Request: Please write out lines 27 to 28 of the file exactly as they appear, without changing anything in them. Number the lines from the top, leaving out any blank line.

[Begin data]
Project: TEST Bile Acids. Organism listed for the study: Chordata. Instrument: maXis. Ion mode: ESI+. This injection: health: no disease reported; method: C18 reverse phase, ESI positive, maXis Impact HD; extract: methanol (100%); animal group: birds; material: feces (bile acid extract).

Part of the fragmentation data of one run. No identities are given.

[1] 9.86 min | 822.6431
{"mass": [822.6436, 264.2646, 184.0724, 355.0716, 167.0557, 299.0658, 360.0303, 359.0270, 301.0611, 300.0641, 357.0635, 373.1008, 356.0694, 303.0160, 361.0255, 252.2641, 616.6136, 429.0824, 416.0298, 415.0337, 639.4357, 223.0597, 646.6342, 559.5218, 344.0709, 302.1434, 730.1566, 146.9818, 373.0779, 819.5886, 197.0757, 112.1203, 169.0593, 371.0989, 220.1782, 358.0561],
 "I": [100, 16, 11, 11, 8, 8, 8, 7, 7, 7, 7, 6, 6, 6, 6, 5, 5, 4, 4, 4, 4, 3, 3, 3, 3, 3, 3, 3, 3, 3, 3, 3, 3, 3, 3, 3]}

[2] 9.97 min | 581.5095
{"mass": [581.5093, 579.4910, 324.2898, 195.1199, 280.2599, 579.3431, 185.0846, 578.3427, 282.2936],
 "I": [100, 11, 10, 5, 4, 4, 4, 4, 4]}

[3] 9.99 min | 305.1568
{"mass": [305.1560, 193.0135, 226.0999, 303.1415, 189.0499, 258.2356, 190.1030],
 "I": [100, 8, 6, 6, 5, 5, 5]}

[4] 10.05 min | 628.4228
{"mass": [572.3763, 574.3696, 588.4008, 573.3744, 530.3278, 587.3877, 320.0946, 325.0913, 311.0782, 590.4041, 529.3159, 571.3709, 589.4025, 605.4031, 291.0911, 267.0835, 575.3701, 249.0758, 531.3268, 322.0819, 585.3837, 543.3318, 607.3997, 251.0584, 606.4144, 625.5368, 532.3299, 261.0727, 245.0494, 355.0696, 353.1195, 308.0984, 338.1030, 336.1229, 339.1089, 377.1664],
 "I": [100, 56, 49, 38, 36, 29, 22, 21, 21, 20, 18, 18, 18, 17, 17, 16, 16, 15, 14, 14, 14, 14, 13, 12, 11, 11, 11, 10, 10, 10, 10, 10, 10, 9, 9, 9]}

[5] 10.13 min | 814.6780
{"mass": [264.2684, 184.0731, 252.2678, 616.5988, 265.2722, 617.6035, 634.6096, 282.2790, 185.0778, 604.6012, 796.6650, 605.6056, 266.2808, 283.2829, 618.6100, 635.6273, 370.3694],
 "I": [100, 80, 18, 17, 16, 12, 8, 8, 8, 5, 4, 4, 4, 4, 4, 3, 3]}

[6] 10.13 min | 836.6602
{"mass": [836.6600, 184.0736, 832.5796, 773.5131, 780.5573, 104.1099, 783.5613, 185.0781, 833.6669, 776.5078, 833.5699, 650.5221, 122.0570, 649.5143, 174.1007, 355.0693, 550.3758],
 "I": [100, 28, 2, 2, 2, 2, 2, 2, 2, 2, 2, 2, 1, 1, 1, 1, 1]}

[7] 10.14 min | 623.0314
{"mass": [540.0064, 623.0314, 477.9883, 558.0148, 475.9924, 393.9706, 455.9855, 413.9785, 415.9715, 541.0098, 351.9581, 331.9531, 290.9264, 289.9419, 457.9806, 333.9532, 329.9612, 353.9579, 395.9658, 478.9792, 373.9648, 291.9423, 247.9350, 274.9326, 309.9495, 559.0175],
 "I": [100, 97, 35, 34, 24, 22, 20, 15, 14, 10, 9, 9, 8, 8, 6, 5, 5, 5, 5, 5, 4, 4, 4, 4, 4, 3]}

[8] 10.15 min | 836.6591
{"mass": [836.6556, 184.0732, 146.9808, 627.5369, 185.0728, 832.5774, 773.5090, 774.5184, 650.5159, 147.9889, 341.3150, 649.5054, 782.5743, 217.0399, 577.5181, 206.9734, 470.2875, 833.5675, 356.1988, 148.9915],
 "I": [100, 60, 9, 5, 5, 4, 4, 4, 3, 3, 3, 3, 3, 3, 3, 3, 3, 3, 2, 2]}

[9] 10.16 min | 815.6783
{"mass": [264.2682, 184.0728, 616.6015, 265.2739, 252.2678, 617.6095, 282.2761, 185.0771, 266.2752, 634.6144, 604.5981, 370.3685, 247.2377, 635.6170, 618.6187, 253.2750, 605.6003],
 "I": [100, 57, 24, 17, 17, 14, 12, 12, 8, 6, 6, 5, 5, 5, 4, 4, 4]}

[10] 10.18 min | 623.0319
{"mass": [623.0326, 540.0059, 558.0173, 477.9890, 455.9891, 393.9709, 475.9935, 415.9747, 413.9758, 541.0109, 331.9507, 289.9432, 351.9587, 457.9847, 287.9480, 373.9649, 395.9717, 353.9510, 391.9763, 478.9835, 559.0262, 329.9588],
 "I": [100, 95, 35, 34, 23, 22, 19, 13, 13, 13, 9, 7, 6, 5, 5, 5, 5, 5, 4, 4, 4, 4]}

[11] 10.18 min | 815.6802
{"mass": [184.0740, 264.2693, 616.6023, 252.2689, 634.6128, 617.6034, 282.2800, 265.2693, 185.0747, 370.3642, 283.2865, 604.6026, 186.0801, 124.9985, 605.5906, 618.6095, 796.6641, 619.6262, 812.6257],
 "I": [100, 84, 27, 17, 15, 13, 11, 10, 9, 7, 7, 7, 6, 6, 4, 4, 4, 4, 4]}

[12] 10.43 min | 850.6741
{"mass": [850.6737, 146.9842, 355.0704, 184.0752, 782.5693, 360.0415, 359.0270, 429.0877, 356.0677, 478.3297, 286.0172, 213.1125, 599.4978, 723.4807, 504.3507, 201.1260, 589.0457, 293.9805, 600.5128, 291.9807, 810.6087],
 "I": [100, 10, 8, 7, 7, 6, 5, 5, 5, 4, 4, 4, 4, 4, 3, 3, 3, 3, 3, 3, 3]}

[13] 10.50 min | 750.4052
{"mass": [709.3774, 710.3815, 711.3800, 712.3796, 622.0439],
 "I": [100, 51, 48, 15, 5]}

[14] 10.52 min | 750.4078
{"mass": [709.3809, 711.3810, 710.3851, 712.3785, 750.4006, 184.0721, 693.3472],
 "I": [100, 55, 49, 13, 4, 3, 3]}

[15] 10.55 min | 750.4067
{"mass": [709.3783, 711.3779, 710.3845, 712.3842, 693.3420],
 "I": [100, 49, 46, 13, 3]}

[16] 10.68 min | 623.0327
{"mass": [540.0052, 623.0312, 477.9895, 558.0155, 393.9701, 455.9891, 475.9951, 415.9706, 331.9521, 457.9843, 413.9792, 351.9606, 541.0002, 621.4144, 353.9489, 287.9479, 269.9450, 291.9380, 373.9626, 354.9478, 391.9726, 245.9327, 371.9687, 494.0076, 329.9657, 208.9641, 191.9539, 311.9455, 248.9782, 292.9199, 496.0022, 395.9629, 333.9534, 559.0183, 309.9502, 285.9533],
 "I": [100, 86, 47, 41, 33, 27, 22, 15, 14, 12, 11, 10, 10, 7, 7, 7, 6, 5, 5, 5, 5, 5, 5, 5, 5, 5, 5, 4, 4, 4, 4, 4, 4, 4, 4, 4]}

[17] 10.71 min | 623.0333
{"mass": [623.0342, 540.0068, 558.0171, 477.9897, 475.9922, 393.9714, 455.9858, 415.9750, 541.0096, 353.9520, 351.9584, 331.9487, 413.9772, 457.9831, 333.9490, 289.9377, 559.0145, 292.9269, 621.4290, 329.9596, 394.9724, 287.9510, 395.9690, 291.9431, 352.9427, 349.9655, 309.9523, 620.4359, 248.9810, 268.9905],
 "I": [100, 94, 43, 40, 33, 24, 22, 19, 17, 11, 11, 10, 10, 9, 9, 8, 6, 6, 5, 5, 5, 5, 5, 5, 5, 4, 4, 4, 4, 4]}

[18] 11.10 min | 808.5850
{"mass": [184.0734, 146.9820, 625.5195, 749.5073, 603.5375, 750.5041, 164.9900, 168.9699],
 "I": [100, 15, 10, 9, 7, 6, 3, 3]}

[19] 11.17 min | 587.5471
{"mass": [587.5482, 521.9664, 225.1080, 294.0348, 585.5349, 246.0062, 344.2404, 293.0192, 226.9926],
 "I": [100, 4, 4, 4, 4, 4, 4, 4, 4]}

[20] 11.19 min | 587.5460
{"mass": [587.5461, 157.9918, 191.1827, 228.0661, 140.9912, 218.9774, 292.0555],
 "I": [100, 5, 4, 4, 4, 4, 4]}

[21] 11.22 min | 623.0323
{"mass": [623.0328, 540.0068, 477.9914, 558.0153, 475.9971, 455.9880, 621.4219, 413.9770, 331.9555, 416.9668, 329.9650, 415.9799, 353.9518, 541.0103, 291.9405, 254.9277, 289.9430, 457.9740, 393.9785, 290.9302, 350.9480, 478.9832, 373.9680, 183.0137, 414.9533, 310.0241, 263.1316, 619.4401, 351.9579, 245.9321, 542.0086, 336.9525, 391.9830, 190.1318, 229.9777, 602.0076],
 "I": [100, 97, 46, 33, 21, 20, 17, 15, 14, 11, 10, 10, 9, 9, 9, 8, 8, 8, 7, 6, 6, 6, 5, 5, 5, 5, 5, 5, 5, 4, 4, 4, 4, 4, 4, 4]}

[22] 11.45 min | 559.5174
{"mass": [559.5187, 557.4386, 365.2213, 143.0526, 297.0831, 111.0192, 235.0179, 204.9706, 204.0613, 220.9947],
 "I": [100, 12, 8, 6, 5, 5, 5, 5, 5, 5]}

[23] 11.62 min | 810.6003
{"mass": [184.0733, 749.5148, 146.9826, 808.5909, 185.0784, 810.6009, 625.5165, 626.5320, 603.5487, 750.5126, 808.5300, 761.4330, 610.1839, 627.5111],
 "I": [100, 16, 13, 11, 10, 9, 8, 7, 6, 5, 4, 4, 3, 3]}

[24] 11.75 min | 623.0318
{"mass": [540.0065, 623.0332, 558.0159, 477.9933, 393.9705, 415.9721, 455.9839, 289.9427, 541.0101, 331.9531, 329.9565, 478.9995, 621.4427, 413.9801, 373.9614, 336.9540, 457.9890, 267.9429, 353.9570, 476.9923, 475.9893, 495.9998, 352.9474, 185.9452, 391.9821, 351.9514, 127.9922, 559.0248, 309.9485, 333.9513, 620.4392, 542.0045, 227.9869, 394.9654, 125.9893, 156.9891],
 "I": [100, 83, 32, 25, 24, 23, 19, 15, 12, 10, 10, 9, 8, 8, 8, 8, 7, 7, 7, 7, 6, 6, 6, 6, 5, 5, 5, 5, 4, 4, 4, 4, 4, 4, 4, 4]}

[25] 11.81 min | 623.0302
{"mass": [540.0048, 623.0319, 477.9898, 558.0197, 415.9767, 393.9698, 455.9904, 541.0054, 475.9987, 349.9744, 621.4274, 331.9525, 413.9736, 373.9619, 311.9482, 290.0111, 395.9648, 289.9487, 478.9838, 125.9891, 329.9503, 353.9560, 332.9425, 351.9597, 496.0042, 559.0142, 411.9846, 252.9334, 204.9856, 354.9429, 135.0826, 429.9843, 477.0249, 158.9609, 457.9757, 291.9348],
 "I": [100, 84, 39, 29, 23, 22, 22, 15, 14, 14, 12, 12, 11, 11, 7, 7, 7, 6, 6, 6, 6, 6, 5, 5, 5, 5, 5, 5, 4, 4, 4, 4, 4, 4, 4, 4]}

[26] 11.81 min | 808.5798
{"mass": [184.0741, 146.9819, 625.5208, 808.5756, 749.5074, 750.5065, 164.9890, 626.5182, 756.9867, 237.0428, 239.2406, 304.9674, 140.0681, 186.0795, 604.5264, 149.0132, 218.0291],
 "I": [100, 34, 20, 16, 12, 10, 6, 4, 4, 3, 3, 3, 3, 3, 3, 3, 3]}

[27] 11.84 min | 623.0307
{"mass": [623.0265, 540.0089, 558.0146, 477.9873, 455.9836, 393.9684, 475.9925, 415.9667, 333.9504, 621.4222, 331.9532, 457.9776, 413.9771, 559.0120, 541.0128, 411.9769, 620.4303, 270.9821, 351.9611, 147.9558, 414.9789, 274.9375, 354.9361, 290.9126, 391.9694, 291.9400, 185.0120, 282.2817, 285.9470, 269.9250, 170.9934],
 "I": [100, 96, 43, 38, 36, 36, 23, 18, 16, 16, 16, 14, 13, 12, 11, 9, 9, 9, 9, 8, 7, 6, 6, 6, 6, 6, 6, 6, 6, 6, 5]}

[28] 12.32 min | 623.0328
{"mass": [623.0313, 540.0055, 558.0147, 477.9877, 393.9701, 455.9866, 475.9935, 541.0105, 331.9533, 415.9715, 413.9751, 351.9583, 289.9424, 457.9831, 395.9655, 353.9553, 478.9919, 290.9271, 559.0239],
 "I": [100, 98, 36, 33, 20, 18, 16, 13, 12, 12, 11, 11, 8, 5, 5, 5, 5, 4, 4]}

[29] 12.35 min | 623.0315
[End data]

[9] 10.16 min | 815.6783
{"mass": [264.2682, 184.0728, 616.6015, 265.2739, 252.2678, 617.6095, 282.2761, 185.0771, 266.2752, 634.6144, 604.5981, 370.3685, 247.2377, 635.6170, 618.6187, 253.2750, 605.6003],